Dana Ruh: Naturally
Underground Quality

I have no idea whether Dana Ruh owns a house or dog, but I imagine if she did, she'd neither open the front door to let the animal run wild nor have it tied up on a leash in the backyard. Instead I picture her opening the back door and letting the dog run freely within a fenced-in backyard. Such surmising is prompted by the material on her debut album Naturally, whose tracks are marked by a kind of controlled free play, as oxymoronic as that might sound. In short, the Gera, Germany-born and Berlin-based DJ-producer allows the elements within her tracks lots of room to maneuver, but she also never lets things get too out of hand.

Ruh's garnered a justifiable amount of attention, not only for having established her own Brouquade label but for deep house-styled EPs she's issued on labels like Buzzing Fly and Ostgut Ton. But with eleven tracks presenting approximately eighty minutes of music, Naturally obviously offers the most comprehensive account of Ruh's style and abilities to date. Her beats are typically minimal in nature, made up as they are of crisp hi-hats and kick drums, but she adds a plethora of other sounds to keep the listener engaged: a siren's wail in “Don't You Find Me,” for instance, which bolsters the cut's big-city vibe; a haunting motif that wavers through the background of “Jammin'”; and piano sprinkles and dub stabs alongside a vaporous organism convulsing through “Dirty Egg.” Aside from beats, another favoured element of Ruh's is vocals, samples of which are sometimes aggressively placed at the forefront and other times woven into the arrangement as muted texture.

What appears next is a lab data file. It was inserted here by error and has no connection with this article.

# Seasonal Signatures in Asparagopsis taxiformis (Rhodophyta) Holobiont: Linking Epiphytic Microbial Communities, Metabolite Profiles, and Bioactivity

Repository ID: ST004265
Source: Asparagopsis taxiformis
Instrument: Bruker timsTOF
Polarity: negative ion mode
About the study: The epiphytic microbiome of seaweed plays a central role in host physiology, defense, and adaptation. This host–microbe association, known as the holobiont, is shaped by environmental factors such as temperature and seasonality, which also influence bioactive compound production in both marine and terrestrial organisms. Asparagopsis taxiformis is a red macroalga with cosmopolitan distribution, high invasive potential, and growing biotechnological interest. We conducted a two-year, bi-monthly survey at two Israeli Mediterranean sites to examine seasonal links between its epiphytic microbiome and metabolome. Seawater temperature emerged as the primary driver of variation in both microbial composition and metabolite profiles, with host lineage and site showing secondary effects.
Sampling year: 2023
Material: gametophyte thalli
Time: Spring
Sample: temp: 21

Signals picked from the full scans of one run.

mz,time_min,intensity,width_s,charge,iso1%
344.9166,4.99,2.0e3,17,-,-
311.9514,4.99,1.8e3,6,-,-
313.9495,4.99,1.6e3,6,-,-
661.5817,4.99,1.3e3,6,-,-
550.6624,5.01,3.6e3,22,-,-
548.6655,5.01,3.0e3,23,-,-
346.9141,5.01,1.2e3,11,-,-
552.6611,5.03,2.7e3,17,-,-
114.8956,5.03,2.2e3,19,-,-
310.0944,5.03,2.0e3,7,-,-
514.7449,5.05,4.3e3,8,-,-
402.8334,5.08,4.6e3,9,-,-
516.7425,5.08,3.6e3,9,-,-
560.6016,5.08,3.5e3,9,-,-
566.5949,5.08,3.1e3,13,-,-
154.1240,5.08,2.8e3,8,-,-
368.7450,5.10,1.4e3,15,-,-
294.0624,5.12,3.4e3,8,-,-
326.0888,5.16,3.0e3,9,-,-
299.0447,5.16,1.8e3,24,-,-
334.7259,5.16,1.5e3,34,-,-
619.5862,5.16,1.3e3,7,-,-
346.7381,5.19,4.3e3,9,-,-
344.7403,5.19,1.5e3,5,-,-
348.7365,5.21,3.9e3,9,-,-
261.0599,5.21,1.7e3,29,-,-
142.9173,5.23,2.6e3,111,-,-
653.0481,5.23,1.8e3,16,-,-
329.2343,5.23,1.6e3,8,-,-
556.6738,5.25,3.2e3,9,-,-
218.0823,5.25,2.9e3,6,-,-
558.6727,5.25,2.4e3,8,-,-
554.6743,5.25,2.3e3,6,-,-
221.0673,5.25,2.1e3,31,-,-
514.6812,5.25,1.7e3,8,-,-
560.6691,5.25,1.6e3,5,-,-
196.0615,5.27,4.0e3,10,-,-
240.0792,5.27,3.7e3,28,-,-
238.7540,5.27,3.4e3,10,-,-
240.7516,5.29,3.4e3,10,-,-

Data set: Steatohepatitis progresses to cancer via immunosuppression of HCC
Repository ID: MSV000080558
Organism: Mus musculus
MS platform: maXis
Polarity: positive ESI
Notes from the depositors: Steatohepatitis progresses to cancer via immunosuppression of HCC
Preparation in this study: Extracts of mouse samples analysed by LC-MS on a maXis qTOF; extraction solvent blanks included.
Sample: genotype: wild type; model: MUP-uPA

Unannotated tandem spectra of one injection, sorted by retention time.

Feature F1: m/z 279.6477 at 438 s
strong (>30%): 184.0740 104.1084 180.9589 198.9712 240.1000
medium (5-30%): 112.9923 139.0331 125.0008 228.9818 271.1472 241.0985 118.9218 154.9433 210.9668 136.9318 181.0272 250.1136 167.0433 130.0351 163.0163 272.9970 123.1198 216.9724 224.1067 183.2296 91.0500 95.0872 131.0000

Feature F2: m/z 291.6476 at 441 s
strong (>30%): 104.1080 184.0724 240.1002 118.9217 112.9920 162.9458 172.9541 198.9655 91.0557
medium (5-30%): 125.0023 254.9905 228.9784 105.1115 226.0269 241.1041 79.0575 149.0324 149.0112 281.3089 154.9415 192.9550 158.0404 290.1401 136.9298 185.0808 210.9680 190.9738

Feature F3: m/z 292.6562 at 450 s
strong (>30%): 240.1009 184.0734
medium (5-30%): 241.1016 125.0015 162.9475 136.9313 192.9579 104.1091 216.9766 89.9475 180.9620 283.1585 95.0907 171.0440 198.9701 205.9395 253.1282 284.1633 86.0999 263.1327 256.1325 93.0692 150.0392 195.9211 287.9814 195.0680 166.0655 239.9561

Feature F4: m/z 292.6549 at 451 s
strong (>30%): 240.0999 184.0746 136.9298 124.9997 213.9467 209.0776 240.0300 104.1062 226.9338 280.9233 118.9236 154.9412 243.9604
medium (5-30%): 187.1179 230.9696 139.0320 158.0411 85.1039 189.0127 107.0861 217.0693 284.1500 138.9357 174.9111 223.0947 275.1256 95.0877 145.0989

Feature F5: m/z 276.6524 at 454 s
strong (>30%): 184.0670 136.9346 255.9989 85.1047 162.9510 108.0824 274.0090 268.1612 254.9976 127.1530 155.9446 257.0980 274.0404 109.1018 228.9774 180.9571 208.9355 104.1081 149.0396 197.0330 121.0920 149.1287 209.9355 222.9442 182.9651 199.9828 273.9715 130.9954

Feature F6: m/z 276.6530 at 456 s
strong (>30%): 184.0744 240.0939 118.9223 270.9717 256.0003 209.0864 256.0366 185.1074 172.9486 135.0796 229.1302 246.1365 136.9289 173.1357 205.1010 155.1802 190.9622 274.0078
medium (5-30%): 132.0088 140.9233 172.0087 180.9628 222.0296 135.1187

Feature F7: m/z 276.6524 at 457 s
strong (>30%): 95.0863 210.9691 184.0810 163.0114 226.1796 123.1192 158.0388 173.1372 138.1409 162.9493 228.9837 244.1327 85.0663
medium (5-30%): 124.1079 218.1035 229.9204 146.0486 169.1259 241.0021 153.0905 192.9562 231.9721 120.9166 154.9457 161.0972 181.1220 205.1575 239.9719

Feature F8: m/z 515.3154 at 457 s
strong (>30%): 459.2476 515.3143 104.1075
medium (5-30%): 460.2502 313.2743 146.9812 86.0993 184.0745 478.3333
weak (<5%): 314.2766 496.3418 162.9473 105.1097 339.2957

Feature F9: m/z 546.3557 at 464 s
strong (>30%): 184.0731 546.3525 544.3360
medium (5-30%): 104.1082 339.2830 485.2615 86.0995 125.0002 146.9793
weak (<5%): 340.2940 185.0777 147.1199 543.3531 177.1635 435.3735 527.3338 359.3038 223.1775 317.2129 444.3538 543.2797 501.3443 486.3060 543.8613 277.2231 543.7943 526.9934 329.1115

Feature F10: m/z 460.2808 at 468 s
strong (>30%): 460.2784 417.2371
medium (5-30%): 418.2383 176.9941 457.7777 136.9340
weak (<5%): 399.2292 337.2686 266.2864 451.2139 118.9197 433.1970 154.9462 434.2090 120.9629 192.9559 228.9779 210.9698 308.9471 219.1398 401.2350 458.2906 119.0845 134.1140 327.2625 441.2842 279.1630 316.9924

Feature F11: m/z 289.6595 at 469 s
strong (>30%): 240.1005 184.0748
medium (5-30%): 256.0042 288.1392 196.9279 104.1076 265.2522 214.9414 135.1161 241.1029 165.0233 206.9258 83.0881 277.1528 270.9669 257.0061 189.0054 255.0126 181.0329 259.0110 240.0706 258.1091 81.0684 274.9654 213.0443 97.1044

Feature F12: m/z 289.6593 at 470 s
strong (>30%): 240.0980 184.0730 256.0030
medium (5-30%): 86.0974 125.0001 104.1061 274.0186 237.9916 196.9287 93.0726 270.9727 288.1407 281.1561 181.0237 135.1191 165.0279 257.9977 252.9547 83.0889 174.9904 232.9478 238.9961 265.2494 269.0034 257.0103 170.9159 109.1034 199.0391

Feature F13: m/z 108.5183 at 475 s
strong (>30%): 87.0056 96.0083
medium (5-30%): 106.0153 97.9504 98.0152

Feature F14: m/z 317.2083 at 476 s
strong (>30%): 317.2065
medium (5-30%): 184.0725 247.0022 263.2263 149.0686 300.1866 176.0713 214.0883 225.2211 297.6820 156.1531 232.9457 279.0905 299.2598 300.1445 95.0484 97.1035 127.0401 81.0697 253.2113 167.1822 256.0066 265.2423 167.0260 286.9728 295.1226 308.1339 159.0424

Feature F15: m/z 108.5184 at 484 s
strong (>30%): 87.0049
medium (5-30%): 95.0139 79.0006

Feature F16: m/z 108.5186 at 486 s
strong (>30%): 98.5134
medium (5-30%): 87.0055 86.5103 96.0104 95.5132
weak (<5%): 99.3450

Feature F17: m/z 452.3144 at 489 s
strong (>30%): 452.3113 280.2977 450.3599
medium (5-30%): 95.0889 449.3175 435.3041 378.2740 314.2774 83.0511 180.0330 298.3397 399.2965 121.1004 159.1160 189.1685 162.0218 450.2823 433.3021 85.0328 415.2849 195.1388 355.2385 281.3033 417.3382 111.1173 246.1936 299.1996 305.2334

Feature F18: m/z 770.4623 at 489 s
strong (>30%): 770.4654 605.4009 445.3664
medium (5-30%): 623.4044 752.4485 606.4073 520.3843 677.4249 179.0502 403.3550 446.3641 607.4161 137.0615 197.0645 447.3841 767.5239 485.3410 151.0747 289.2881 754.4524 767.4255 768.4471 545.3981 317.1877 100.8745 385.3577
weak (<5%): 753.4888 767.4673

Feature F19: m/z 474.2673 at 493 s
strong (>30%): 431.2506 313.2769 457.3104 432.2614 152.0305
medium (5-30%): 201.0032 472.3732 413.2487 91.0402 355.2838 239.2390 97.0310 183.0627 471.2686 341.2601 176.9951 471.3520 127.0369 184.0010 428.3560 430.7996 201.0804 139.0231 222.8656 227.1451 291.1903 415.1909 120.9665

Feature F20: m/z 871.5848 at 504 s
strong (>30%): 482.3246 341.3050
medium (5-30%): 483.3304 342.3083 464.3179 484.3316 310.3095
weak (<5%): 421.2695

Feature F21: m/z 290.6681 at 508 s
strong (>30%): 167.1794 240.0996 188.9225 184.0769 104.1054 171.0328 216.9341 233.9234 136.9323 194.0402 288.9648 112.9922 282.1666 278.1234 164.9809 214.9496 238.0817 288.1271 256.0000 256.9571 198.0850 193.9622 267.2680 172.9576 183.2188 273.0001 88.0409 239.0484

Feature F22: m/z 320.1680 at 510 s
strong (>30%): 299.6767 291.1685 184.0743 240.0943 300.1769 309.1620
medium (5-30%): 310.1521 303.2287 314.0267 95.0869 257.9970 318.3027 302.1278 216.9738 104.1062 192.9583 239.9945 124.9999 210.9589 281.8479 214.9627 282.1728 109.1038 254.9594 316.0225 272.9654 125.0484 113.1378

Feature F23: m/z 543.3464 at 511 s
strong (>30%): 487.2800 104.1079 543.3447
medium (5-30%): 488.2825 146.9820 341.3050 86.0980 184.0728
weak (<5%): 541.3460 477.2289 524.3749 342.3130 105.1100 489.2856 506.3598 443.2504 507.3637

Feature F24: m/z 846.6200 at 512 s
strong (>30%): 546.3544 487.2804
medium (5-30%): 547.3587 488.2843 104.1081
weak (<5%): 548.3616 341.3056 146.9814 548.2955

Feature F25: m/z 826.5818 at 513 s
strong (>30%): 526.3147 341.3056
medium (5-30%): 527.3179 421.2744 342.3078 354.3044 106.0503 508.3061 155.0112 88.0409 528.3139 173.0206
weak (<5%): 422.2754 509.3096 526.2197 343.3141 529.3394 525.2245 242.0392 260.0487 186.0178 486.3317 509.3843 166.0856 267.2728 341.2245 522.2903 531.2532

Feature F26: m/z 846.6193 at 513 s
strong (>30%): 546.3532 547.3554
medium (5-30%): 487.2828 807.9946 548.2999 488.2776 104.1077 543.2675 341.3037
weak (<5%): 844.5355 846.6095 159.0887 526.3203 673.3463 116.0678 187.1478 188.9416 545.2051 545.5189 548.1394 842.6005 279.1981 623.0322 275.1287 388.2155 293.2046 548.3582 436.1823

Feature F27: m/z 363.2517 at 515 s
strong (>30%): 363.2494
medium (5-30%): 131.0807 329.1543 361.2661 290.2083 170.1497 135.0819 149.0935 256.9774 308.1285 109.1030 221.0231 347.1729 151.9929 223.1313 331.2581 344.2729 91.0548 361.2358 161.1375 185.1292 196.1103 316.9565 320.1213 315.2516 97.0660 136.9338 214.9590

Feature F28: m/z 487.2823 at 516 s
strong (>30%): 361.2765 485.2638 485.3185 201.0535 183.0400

Consistent with its title, “Solstice (Intro)” eases the listener into the album with a subdued pulse, hushed murmurs, and hazy atmospherics. As a scene-setter, it's credible enough, but the album really kicks into gear with “Don't You Find Me,” a slinky slice of warm micro-house Ruh distinguishes by draping a funky bass solo across its steamy groove. The tracks that follow perpetuate the bounce and jump of “Don't You Find Me,” with “Go To Work” making good on its title by powering its exuberant female stutters with a stabbing house pulse that's as delicious as it is infectious, and “Education” rolling out a lithe, acid-tinged groove of powerful kinetic design. As the album nears its end, “My Cave” gets its groove on with a locomotive hi-hat pattern, military snares, and wiry bass throb, while the glorious “Train Ride To You” achieves lift-off using jubilant string washes for fuel.

As polished as the album is, some of its cuts (“The Wish You Told Me” one such example) play like perfect background music for a party—not Ruh's presumed goal, one presumes—whereas others (“Go To Work,” “Education”) are rife with so many stimulating sounds one couldn't possibly imagine them being relegated to the background. But regardless of whether a track is more subdued or forceful, it's always characterized by a strong forward thrust in keeping with the club-focused spirit of the album.

March 2014